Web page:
12 Oct Is Your Cloud Provider Secure?
Cloud providers are experiencing a great deal of popularity – not only is cloud usage increasing across industries, but many are beginning to understand the nuances between hybrid, or fully private, cloud models, therefore making more informed choices for their businesses. Working in a virtual environment not only gives employees more flexibility in terms of network access, but overhead costs are slashed since there isn’t a need for a physical infrastructure on site. Lost in the midst of added flexibility and reduced costs is a major caveat many either ignore or are unaware of: the need for the cloud provider to have a secure environment. Seems like a simple concept, but 29% of survey respondents discussing enterprise cloud use stated it was their most significant concern. More often than not it is overlooked by both the business utilizing the cloud and the cloud provider itself.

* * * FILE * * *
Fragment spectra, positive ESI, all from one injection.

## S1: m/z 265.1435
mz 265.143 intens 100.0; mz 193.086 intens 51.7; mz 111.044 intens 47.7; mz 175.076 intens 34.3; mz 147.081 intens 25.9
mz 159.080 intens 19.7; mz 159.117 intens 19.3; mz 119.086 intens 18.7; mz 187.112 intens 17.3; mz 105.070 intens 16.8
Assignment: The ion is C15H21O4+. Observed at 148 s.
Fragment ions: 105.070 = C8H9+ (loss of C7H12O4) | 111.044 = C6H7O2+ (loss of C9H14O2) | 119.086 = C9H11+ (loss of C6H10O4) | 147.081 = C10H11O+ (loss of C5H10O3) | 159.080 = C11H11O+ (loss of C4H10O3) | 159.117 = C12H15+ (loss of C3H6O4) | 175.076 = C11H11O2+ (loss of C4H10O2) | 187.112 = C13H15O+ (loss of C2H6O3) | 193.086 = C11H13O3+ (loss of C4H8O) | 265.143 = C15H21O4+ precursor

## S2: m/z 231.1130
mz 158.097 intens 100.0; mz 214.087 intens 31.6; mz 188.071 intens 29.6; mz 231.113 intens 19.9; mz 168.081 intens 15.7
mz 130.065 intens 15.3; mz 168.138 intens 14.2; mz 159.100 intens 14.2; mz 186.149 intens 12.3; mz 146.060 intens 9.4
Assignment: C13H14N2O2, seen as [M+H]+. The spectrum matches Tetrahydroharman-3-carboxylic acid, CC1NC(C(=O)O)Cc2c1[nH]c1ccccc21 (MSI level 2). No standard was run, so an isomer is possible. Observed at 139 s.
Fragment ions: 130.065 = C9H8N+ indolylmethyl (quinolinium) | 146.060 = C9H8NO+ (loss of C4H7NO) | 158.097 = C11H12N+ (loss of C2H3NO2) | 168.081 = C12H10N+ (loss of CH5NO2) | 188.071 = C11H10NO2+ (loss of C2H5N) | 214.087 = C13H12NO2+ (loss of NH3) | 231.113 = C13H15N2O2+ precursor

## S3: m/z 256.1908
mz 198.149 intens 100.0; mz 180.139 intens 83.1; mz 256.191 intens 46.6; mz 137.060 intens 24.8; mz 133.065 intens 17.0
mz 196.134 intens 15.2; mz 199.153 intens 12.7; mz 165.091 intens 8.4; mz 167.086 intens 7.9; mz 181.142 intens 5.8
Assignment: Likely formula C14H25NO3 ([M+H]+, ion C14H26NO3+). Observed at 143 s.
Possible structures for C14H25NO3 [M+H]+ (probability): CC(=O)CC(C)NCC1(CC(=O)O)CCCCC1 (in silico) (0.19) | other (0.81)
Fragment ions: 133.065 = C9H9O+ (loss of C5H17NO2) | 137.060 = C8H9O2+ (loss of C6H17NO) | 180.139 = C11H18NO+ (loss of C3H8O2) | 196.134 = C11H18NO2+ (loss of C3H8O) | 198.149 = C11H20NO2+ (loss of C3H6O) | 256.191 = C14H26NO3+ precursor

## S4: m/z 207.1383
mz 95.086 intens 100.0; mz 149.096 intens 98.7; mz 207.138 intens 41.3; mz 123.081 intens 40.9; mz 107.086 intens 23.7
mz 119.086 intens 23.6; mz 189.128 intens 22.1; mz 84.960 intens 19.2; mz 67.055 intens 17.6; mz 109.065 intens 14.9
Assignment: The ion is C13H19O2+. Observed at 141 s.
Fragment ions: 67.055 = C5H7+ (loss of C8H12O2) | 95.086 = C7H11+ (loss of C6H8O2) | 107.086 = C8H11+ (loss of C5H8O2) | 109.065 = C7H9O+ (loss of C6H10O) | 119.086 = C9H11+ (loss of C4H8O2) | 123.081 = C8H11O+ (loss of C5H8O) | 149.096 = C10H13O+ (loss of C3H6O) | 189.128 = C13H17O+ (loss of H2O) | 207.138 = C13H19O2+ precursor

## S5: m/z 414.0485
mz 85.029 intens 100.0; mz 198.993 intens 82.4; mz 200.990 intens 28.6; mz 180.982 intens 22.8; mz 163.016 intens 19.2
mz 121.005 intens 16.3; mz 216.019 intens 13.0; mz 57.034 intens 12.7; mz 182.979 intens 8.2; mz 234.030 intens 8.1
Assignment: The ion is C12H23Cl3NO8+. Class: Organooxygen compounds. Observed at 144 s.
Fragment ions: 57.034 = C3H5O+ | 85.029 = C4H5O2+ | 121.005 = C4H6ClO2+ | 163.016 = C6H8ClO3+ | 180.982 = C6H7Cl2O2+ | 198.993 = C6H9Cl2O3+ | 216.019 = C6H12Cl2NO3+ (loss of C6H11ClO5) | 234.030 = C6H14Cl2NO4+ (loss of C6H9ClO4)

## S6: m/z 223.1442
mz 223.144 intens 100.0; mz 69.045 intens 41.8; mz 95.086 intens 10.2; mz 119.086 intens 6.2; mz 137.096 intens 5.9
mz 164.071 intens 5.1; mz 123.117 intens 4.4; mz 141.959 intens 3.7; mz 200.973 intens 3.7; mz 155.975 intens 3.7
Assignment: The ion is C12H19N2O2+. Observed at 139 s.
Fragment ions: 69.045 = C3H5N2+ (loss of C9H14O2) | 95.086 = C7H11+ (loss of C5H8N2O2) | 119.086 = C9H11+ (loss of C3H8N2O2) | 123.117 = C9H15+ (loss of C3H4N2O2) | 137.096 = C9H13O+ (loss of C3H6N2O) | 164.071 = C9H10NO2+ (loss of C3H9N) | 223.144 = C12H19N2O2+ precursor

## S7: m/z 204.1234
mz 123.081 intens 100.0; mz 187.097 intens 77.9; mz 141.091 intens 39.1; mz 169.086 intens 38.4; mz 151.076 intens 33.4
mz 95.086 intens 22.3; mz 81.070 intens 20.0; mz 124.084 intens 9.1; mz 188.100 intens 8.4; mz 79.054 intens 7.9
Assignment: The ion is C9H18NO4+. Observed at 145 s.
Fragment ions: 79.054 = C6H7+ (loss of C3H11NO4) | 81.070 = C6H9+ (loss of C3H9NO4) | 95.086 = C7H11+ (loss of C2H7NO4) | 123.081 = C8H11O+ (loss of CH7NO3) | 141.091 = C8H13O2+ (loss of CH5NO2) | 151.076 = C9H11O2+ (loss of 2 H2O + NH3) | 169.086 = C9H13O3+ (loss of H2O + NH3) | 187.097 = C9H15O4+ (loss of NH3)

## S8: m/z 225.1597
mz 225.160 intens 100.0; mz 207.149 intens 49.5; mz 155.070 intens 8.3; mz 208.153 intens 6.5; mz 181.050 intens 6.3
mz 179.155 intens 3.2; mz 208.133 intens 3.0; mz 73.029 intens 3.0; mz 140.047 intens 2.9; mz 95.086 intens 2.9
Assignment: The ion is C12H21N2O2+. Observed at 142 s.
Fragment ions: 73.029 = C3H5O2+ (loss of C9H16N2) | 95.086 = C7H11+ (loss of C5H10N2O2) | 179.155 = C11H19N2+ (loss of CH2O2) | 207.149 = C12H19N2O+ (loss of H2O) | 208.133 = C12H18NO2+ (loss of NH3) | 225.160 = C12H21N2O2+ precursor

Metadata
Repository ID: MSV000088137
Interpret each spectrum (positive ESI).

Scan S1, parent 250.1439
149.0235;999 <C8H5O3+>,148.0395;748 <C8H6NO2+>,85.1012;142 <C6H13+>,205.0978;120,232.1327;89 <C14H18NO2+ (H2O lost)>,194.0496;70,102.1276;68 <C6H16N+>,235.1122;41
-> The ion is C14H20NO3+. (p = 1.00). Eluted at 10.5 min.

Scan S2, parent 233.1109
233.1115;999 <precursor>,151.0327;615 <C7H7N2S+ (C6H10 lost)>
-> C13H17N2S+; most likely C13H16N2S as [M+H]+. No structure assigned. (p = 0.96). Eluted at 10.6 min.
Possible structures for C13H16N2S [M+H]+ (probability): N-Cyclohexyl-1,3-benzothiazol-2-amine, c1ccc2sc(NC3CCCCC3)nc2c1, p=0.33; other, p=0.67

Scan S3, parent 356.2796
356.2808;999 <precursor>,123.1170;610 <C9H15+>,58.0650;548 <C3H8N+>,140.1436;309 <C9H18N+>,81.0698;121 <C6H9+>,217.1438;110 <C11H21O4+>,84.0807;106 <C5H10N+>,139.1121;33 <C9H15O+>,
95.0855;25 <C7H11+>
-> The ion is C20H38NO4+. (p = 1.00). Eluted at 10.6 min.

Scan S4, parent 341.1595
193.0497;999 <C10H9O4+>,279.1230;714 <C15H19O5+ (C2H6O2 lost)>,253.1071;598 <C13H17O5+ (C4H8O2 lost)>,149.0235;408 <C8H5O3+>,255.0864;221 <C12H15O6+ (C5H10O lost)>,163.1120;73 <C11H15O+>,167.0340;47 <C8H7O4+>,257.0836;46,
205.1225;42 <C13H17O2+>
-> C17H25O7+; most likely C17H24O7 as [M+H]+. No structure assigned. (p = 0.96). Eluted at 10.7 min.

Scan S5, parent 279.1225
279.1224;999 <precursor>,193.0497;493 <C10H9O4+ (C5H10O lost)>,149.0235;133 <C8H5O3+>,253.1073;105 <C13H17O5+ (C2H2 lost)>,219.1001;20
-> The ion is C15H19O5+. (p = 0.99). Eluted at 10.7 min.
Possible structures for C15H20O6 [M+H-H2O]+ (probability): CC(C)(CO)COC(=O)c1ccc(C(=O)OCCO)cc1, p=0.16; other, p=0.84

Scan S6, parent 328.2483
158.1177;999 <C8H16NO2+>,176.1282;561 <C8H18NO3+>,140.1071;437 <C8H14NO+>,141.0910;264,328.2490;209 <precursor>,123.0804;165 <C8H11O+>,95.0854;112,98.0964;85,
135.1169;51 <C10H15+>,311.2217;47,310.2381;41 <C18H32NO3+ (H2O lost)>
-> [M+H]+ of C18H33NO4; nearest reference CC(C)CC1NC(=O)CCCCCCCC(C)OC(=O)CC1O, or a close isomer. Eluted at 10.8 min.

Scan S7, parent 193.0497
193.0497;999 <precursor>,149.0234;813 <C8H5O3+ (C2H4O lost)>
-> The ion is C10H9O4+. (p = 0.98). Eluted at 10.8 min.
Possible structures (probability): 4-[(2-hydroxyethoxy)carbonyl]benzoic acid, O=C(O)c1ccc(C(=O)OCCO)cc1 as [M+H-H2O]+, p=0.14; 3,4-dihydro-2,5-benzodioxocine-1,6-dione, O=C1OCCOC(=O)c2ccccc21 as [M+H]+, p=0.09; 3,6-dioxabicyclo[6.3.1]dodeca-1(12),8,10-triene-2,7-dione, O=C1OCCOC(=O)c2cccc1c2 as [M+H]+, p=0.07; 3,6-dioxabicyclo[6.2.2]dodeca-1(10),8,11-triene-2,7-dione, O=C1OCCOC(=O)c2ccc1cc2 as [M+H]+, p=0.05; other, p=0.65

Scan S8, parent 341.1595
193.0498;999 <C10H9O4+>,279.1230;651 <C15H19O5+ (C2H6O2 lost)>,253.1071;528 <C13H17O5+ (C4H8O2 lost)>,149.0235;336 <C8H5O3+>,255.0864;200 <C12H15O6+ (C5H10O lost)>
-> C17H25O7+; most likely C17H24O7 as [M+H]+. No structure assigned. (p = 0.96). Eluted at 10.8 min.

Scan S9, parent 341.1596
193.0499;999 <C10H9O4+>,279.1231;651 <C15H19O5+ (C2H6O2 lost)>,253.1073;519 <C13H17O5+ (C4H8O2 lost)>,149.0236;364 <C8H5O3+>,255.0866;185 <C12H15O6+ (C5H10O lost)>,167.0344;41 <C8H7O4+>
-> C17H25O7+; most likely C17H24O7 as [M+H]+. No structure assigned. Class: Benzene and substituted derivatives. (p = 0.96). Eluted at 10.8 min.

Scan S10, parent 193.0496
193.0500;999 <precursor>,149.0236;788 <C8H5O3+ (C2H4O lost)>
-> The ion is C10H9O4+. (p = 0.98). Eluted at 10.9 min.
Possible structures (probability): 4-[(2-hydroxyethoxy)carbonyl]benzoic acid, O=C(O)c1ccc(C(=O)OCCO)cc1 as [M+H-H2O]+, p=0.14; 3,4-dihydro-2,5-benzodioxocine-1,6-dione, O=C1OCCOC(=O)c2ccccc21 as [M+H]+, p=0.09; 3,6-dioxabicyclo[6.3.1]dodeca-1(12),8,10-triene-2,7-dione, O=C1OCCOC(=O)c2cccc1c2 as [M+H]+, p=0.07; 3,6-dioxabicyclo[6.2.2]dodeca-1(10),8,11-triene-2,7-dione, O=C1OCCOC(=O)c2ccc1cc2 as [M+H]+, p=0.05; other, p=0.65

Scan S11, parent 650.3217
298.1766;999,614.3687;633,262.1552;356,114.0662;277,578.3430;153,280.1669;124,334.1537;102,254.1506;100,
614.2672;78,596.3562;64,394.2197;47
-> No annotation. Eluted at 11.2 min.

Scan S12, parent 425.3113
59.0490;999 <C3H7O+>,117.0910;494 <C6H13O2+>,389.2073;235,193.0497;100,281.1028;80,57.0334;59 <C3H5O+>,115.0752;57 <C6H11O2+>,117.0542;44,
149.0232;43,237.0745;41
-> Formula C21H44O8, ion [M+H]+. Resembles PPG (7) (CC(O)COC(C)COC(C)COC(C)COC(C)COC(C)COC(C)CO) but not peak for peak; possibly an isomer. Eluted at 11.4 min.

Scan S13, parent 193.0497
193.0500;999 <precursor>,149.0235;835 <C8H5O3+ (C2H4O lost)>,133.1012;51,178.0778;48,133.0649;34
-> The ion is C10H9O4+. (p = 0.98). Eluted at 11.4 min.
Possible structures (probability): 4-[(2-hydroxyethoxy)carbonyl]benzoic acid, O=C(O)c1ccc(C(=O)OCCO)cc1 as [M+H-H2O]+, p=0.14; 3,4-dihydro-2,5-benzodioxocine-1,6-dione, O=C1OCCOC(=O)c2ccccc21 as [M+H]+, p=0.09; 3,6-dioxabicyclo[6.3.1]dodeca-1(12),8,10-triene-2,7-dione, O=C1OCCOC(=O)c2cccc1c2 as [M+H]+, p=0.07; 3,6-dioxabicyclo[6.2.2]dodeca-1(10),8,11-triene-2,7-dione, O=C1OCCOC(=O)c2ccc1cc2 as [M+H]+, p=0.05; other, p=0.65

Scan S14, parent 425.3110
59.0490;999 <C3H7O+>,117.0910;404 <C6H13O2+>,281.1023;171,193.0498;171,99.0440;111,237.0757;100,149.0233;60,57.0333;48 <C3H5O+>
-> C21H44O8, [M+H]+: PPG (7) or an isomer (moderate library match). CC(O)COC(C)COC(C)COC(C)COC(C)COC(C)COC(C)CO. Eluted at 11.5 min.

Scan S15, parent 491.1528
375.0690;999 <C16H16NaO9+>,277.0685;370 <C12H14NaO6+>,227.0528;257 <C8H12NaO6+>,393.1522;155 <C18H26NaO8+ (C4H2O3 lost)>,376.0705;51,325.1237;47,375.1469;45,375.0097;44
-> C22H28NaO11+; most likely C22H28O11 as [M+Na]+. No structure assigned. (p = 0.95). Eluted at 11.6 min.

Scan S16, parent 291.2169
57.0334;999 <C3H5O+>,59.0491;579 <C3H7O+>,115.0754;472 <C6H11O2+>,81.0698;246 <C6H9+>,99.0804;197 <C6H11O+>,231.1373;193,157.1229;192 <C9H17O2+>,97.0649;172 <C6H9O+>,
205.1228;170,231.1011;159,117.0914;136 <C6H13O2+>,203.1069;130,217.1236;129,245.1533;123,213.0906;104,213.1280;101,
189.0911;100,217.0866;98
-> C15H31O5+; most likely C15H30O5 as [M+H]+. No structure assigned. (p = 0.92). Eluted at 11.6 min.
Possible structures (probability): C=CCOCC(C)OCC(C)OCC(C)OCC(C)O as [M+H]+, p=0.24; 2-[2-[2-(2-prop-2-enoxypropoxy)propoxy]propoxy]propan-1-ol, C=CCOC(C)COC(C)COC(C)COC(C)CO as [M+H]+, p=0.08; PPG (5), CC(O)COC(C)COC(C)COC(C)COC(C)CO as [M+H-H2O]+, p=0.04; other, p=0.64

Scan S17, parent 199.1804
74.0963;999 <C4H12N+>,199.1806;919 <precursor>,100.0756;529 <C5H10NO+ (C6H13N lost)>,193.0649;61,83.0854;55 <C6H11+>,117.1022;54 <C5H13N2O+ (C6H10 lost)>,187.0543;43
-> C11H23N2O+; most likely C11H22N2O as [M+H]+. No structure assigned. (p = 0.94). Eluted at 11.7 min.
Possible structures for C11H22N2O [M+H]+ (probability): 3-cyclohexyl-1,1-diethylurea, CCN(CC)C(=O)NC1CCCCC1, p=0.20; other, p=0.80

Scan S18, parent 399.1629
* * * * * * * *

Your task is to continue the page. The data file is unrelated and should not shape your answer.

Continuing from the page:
The cloud can be delivered within a few different service models: SaaS (software as a service users gain access to application software and databases), PaaS (platform as a service consumers do not manage or control the underlying cloud infrastructure including network, servers, operating systems, or storage, but have control over the deployed applications and possibly configuration settings for the application-hosting environment.), and IaaS (infrastructure as a service provides the cloud on-demand from their large pools of equipment installed in data centers). From there, cloud options available are either private, hybrid, or public: private clouds hold a singular company’s data, while public clouds can be compared to a warehouse with smaller storage units open to anyone. The hybrid essentially provides a private storage unit within a public cloud while restricting access to a few select groups.
Virtual networks and infrastructures stored in the cloud are a great way to allow added flexibility for your workforce, plus it takes away the hassle of dealing with physical equipment that can be cumbersome and confusing. To be able to find the right cloud provider for your company, you not only need to think about your storage needs and long-term growth, but what security protocols they have in place. Most importantly, your company needs to be protected as much as possible lest the worst case scenario occurs – and trust us, it can.